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PRESS-CENTER CIVIL condemns violence and hate crimes

Hate speech and hate crimes are interconnected and are a threat to human rights and freedoms, but also to the development, security and stability of a democratic society. Hate speech directed at those who are “different” often leads to hate crime that is prohibited and sanctioned in accordance to the Criminal Code.

CIVIL most strongly condemns any act of violence, and especially acts that stem from hatred towards those who are not like-minded or towards members of various communities. The organization condemns the violence against the President of the organization LGBTI United from Tetovo, Bekom Asani, and demands from the responsible institutions to find and sanction the attackers.

Violence is unacceptable and intolerable in a democratic society. Physical, but also verbal violence, hatred and slander, orchestrated persecution of people, because they are different. Unfortunately, in our society, a culture of impunity is being nurtured for quite some time. And despite progress in the area of rights of LGBT communities, there still are serious challenges.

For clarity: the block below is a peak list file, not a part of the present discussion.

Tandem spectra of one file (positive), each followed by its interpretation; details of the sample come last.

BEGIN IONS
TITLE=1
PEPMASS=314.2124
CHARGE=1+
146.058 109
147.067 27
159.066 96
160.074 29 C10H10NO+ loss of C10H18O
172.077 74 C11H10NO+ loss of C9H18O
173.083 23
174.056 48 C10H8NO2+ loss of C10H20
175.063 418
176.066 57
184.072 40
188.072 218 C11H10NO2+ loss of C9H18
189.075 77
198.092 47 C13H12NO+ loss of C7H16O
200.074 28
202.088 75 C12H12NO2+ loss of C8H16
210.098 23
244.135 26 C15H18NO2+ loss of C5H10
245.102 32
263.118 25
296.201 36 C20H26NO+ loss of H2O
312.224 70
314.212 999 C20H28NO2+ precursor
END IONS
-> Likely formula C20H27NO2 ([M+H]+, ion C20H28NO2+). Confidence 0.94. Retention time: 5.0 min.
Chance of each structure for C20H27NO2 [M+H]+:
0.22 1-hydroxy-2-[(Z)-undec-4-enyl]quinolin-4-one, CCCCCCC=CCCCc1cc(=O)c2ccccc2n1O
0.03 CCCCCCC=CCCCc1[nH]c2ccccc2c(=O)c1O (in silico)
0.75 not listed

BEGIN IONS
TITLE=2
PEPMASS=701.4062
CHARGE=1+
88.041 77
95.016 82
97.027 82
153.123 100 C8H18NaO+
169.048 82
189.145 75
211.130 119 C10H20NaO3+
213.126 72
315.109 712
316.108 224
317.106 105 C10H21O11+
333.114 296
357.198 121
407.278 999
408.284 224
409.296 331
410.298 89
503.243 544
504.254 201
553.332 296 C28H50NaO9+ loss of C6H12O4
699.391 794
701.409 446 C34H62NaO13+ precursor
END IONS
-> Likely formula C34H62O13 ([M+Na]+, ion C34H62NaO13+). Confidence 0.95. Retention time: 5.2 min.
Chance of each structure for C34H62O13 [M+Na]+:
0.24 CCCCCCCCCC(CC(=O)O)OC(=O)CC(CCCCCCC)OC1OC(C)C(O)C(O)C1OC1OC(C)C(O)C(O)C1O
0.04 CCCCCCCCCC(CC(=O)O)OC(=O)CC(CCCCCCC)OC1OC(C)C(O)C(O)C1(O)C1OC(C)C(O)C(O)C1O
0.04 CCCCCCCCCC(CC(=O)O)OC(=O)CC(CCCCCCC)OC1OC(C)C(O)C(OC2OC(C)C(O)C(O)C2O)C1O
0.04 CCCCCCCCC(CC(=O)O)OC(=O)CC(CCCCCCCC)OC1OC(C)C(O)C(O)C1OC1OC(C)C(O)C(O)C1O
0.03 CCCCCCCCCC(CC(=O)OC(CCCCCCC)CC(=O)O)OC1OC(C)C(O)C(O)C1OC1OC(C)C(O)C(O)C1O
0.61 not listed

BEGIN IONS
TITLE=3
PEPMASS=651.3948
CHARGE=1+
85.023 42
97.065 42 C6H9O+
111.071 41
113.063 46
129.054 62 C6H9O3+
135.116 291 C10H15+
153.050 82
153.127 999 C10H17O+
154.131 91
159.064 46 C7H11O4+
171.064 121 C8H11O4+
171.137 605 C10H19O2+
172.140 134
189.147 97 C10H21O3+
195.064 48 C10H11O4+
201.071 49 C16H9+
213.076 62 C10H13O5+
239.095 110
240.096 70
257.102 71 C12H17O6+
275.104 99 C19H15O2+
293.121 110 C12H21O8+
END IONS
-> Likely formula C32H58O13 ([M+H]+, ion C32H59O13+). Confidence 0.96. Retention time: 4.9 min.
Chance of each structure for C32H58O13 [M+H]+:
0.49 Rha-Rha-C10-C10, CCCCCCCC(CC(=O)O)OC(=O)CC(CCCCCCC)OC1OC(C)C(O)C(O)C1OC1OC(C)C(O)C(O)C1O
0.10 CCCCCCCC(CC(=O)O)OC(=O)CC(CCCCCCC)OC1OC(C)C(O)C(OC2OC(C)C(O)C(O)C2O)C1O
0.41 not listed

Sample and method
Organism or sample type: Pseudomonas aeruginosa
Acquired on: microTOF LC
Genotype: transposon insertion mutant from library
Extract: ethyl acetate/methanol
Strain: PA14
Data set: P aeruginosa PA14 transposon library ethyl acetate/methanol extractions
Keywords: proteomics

CIVIL always has been and will be an organization that stands in defence of the rights of LGBTI communities, and continuously demands improvement to their rights with specific policies and practices that the institutions are obliged to take. There must be no impunity for any matter, and this also implies cancelling impunity for hate crimes directed at LGBTI communities. The state and the institutions have a duty to apply the Law on Prevention and Protection Against Discrimination and Hate Speech to everyone equally.

CIVIL as an organization will always stand in defence of human rights and freedoms, and that also includes the right to sexual orientation, the right to freedom of expression and the right to a just and free world.

Instead of fear, hatred, discrimination, CIVIL calls for humanity, solidarity and accepting that all members are equal, regardless of their gender, religious or ethnic background, social status, sexual orientation or other affiliation, identity or feature.

Everyone has a right to a dignified life, and all of us as part of society have a duty to be in solidarity and to protect human rights and freedoms of all. The institutions have the duty to foster a culture of acceptance and to fight against stereotypes and prejudices.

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